Tips for writing a successful hymn
Stuart Townend

There are probably more hymns and worship songs being written today than in any period of church history. But relatively few will stand the test of time. And that has always been the case: for every “Amazing grace” or “And can it be”, you can bet there are several hundred trite, interminably dull ditties that did the rounds at the time, but have now thankfully faded into blissful obscurity.

So how can we make sure what we write is worth singing for years to come? Here are a few ideas that I try to put into practice myself:

  • Study the Scriptures. The best hymns demonstrate insight and understanding of the Bible, and consequently bring the truths of the Christian faith to life. If you don’t know the message of the gospel, you can’t write something that will enable others to worship in spirit and truth.
  • Be poetic, not pompous. Sometimes when people set out to write a hymn, they use phrases which might sound ‘hymny’, but actually mean very little. Make your phrases mean something!
  • Combine objective truth and subjective response. When a hymn is just a statement of theological truth, it may be accurate, but it can be dry. Equally, when a hymn is just about how we feel, it’s wishy washy. The best hymns powerfully express the emotions of the worshipper, but as an emotional response to the objective truth of the gospel.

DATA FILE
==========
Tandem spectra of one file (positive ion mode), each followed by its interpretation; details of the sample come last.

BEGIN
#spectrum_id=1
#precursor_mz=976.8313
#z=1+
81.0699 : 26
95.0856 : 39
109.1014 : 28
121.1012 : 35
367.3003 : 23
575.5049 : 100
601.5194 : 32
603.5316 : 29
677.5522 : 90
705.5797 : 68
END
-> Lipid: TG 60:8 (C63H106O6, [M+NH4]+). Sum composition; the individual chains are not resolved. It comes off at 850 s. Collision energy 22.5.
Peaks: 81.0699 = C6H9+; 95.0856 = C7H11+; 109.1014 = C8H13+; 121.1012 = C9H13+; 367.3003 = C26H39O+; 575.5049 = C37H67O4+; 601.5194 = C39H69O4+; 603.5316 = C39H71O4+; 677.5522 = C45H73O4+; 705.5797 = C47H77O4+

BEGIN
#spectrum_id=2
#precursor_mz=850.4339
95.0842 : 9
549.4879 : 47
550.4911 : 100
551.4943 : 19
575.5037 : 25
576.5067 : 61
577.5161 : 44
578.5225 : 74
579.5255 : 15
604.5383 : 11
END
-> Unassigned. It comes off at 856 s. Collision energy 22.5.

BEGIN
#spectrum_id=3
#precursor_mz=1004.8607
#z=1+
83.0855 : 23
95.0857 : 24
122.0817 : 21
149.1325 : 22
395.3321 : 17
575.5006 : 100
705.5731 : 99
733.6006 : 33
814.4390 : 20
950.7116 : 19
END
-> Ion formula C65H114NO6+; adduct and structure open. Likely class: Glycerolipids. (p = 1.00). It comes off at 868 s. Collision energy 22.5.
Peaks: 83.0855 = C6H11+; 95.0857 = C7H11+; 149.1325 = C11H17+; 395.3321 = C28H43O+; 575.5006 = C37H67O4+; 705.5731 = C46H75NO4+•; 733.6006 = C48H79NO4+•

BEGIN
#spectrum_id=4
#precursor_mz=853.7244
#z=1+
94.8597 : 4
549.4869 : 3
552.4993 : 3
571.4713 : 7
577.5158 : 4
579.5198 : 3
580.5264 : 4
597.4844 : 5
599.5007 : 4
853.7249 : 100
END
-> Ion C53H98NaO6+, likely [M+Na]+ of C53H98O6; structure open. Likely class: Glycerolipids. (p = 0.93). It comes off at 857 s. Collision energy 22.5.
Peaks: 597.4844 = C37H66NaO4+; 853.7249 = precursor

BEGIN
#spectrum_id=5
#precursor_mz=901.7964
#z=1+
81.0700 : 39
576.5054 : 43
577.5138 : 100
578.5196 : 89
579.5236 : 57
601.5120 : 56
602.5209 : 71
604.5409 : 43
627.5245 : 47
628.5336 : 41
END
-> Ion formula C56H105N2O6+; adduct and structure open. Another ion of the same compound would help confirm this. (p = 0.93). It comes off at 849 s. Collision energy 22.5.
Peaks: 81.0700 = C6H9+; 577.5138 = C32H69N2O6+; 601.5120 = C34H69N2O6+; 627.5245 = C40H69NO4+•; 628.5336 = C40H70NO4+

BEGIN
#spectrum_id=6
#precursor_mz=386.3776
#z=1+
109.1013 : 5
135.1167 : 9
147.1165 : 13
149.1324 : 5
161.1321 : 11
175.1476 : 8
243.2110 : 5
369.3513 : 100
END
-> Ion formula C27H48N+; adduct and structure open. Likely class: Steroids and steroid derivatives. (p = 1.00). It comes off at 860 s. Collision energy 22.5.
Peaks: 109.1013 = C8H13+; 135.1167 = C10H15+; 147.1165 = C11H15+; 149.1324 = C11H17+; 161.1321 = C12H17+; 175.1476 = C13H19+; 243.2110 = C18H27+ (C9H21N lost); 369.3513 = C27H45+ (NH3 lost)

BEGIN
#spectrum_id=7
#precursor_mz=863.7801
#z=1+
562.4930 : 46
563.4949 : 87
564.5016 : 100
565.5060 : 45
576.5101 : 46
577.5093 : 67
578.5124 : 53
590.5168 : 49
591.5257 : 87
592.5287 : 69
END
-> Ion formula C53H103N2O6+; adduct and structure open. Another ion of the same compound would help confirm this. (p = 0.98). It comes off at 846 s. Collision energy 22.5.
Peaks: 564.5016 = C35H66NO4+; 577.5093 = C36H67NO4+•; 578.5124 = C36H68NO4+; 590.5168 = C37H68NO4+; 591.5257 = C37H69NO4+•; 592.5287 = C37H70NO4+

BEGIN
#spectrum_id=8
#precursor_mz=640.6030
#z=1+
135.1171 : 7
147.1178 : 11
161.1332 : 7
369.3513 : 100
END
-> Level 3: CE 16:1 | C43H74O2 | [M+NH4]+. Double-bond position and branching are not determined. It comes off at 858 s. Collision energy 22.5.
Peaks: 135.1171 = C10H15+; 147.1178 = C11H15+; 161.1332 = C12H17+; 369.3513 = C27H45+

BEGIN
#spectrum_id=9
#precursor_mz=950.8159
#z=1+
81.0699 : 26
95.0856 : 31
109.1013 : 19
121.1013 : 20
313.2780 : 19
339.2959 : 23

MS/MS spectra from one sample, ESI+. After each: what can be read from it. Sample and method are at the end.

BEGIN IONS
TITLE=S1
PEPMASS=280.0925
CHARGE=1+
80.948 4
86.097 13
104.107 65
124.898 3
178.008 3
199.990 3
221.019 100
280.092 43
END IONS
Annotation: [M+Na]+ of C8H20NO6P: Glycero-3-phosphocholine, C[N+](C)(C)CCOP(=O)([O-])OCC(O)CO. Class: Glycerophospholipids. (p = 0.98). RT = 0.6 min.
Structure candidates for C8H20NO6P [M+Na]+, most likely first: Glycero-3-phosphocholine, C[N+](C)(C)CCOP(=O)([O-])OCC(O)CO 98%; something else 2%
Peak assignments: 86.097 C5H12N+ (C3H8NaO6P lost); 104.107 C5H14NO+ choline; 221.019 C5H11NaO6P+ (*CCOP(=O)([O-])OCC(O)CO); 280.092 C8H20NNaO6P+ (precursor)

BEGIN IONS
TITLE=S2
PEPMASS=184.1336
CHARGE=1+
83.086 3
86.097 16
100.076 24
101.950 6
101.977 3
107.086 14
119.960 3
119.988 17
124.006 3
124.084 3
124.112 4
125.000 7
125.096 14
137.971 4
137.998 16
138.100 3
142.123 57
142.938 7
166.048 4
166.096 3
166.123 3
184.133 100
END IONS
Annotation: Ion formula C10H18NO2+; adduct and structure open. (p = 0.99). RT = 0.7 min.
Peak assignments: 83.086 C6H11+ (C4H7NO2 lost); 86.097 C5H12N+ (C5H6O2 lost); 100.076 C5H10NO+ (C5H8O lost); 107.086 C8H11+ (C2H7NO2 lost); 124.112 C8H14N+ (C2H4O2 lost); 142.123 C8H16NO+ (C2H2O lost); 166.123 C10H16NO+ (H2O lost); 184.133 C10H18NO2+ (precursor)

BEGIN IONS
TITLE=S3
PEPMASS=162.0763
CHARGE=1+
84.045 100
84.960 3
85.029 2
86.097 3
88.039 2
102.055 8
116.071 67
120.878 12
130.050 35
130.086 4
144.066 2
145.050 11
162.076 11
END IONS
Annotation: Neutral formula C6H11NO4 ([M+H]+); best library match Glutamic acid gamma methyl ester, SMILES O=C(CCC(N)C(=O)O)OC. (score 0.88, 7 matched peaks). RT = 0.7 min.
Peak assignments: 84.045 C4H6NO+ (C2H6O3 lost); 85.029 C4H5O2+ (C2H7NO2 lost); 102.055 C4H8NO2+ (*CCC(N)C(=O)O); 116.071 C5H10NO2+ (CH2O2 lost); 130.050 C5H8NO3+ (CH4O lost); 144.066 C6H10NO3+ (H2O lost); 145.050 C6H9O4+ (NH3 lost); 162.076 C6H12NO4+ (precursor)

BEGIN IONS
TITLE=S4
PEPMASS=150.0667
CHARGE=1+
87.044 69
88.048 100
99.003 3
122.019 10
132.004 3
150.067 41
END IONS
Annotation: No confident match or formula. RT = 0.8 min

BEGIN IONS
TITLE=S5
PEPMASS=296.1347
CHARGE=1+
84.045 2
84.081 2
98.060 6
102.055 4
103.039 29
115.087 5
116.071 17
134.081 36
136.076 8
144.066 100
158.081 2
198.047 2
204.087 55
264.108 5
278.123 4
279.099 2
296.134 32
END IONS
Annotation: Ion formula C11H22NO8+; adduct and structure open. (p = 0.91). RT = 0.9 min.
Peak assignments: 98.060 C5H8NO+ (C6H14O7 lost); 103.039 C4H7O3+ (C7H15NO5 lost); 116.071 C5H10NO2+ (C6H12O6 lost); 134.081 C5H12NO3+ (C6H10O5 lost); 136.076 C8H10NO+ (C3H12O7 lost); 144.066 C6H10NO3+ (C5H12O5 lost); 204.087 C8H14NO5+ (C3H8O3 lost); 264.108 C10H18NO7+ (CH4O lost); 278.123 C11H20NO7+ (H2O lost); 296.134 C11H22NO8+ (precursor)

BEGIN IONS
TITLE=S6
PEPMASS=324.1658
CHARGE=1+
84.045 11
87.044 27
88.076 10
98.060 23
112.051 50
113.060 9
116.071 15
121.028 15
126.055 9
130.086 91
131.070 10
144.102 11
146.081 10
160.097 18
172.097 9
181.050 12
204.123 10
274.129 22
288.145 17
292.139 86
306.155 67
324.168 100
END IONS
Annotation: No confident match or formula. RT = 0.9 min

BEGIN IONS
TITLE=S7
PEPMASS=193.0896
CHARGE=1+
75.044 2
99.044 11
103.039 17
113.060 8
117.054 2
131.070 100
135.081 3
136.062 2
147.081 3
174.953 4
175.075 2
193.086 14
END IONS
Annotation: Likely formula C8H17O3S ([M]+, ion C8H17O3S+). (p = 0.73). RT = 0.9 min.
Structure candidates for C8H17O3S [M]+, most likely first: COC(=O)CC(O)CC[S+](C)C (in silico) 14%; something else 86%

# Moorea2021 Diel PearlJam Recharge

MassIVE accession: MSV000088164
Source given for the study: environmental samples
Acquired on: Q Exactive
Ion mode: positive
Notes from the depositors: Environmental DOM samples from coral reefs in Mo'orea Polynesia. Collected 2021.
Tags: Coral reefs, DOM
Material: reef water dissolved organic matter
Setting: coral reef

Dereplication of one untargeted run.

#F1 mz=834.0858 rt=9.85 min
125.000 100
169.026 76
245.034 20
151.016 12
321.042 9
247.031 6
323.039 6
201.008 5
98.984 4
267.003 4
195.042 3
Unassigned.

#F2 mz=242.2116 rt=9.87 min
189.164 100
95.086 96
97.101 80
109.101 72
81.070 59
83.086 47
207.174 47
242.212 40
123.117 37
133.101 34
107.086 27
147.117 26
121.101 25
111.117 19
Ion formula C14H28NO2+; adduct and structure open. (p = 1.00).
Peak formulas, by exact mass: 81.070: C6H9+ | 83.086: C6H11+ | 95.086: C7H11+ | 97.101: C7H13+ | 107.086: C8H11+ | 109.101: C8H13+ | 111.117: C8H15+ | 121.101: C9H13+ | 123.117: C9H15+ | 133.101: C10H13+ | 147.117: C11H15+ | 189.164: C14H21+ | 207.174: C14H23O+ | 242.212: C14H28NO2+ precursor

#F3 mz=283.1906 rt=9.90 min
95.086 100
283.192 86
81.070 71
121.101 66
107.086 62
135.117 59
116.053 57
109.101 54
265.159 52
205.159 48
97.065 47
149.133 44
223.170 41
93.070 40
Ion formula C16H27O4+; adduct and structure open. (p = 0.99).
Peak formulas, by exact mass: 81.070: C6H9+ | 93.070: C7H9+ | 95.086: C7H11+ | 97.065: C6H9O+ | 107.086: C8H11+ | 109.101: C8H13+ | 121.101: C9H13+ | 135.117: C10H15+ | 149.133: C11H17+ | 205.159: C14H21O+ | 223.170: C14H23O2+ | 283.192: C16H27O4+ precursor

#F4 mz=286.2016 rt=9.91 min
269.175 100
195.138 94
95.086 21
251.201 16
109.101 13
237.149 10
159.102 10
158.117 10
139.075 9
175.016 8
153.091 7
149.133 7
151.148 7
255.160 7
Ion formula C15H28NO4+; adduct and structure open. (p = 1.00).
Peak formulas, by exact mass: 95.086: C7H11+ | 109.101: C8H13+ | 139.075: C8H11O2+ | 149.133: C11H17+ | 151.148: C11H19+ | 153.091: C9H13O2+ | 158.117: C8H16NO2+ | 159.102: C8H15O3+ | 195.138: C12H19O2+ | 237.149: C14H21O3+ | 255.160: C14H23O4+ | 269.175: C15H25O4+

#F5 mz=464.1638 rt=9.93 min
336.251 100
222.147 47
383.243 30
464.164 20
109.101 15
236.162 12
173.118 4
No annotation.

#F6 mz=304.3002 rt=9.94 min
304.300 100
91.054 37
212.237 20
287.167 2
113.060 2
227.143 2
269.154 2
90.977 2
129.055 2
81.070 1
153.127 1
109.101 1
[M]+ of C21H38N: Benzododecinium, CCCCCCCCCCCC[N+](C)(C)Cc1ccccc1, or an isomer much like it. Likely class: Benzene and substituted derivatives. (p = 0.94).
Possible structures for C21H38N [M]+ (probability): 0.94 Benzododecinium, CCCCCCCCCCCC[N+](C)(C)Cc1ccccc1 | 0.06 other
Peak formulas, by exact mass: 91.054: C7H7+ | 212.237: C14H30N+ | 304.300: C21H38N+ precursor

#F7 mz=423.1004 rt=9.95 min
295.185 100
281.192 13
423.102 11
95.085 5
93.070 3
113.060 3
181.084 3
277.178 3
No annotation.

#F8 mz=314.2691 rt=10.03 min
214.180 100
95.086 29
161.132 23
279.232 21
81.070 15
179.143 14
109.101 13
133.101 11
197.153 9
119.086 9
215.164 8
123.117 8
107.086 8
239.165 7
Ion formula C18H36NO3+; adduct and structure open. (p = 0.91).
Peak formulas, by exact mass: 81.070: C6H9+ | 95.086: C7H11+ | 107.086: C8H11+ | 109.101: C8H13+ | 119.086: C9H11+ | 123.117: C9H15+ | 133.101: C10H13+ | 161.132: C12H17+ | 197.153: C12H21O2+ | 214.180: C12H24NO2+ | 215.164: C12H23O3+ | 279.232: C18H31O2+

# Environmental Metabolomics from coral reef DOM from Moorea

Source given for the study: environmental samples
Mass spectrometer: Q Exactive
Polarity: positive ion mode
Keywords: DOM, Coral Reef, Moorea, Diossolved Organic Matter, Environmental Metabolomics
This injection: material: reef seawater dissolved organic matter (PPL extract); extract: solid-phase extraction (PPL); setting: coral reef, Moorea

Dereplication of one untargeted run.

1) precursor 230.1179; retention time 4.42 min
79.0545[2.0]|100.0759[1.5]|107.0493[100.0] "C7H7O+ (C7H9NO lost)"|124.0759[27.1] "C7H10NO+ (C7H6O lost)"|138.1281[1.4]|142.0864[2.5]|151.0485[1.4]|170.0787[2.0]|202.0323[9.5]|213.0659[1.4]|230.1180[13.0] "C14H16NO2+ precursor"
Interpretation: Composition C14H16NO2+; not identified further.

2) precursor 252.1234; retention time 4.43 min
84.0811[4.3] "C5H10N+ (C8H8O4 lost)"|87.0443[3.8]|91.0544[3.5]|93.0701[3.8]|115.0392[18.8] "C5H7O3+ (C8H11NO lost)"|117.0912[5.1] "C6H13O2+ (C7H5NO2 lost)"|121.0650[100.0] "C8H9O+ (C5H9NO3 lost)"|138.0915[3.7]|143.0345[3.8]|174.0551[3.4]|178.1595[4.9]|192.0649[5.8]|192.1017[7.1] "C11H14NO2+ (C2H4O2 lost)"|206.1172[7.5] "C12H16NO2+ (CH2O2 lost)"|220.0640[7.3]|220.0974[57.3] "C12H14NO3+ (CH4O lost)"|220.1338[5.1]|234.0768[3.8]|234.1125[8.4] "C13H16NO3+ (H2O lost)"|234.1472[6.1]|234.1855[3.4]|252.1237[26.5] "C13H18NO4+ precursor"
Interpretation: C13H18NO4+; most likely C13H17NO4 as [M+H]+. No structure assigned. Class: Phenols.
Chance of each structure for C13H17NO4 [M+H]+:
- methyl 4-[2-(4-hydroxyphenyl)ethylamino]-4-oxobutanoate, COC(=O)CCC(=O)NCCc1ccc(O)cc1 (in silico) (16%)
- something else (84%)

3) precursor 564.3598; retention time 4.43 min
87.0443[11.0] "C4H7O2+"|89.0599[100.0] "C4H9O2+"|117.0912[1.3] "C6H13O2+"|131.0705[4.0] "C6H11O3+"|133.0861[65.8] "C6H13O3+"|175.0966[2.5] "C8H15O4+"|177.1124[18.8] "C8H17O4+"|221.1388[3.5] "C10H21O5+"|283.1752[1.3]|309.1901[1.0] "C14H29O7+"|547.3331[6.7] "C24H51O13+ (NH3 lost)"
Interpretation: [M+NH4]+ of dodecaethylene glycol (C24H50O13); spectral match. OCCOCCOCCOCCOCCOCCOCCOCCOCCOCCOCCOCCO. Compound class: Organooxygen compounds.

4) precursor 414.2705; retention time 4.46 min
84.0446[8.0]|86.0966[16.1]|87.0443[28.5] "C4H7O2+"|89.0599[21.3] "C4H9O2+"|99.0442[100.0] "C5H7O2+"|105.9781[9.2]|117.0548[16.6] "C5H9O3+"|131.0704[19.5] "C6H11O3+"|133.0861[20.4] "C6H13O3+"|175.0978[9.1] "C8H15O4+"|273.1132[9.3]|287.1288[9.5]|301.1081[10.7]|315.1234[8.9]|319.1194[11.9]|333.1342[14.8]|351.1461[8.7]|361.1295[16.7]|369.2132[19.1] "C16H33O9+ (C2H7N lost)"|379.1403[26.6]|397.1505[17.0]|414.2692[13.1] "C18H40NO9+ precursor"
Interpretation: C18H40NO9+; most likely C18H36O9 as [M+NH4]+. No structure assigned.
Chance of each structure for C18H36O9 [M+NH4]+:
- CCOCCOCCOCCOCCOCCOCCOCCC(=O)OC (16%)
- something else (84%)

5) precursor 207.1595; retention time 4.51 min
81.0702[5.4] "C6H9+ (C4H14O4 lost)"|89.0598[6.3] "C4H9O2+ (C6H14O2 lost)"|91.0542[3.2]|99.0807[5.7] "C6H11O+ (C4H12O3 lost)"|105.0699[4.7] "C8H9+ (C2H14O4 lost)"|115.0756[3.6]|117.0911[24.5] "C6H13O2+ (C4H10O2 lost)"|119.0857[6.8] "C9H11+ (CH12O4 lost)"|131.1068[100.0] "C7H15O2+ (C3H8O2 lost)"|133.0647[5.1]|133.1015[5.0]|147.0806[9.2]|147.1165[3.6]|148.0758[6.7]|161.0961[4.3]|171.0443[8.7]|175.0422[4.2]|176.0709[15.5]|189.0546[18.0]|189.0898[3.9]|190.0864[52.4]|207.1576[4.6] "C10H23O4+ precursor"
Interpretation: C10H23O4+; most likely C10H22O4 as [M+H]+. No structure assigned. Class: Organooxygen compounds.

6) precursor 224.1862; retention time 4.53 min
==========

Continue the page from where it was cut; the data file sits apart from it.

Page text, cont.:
• Look for musical dynamics. A hymn should have musical peaks and troughs, and there should be a sense of building to a climax where the melody soars while expressing the main theme of the hymn.
  • Make every line count. I see hymns that contain a few good ideas, but some of the lines are clearly there as just ‘filler’, and let the whole thing down. Don’t just stick in a line because it rhymes, or because you couldn’t think of anything else to say.
  • Prune it mercilessly. Once you think you’ve finished, go through it carefully, and get rid of anything that distracts from the main theme you’re expressing. Better to have two compact, punchy verses than four rambling, unfocused ones.

So get writing!

Copyright © 2004 Stuart Townend.

Disclaimer from Philip: I don’t have official permission to repost this article. I’m relying on my legal understanding of Fair Use, the Internet and mirrors/caches. I don’t claim to have written this article, nor will I make any money from it by hosting it on my server. Don’t sue me!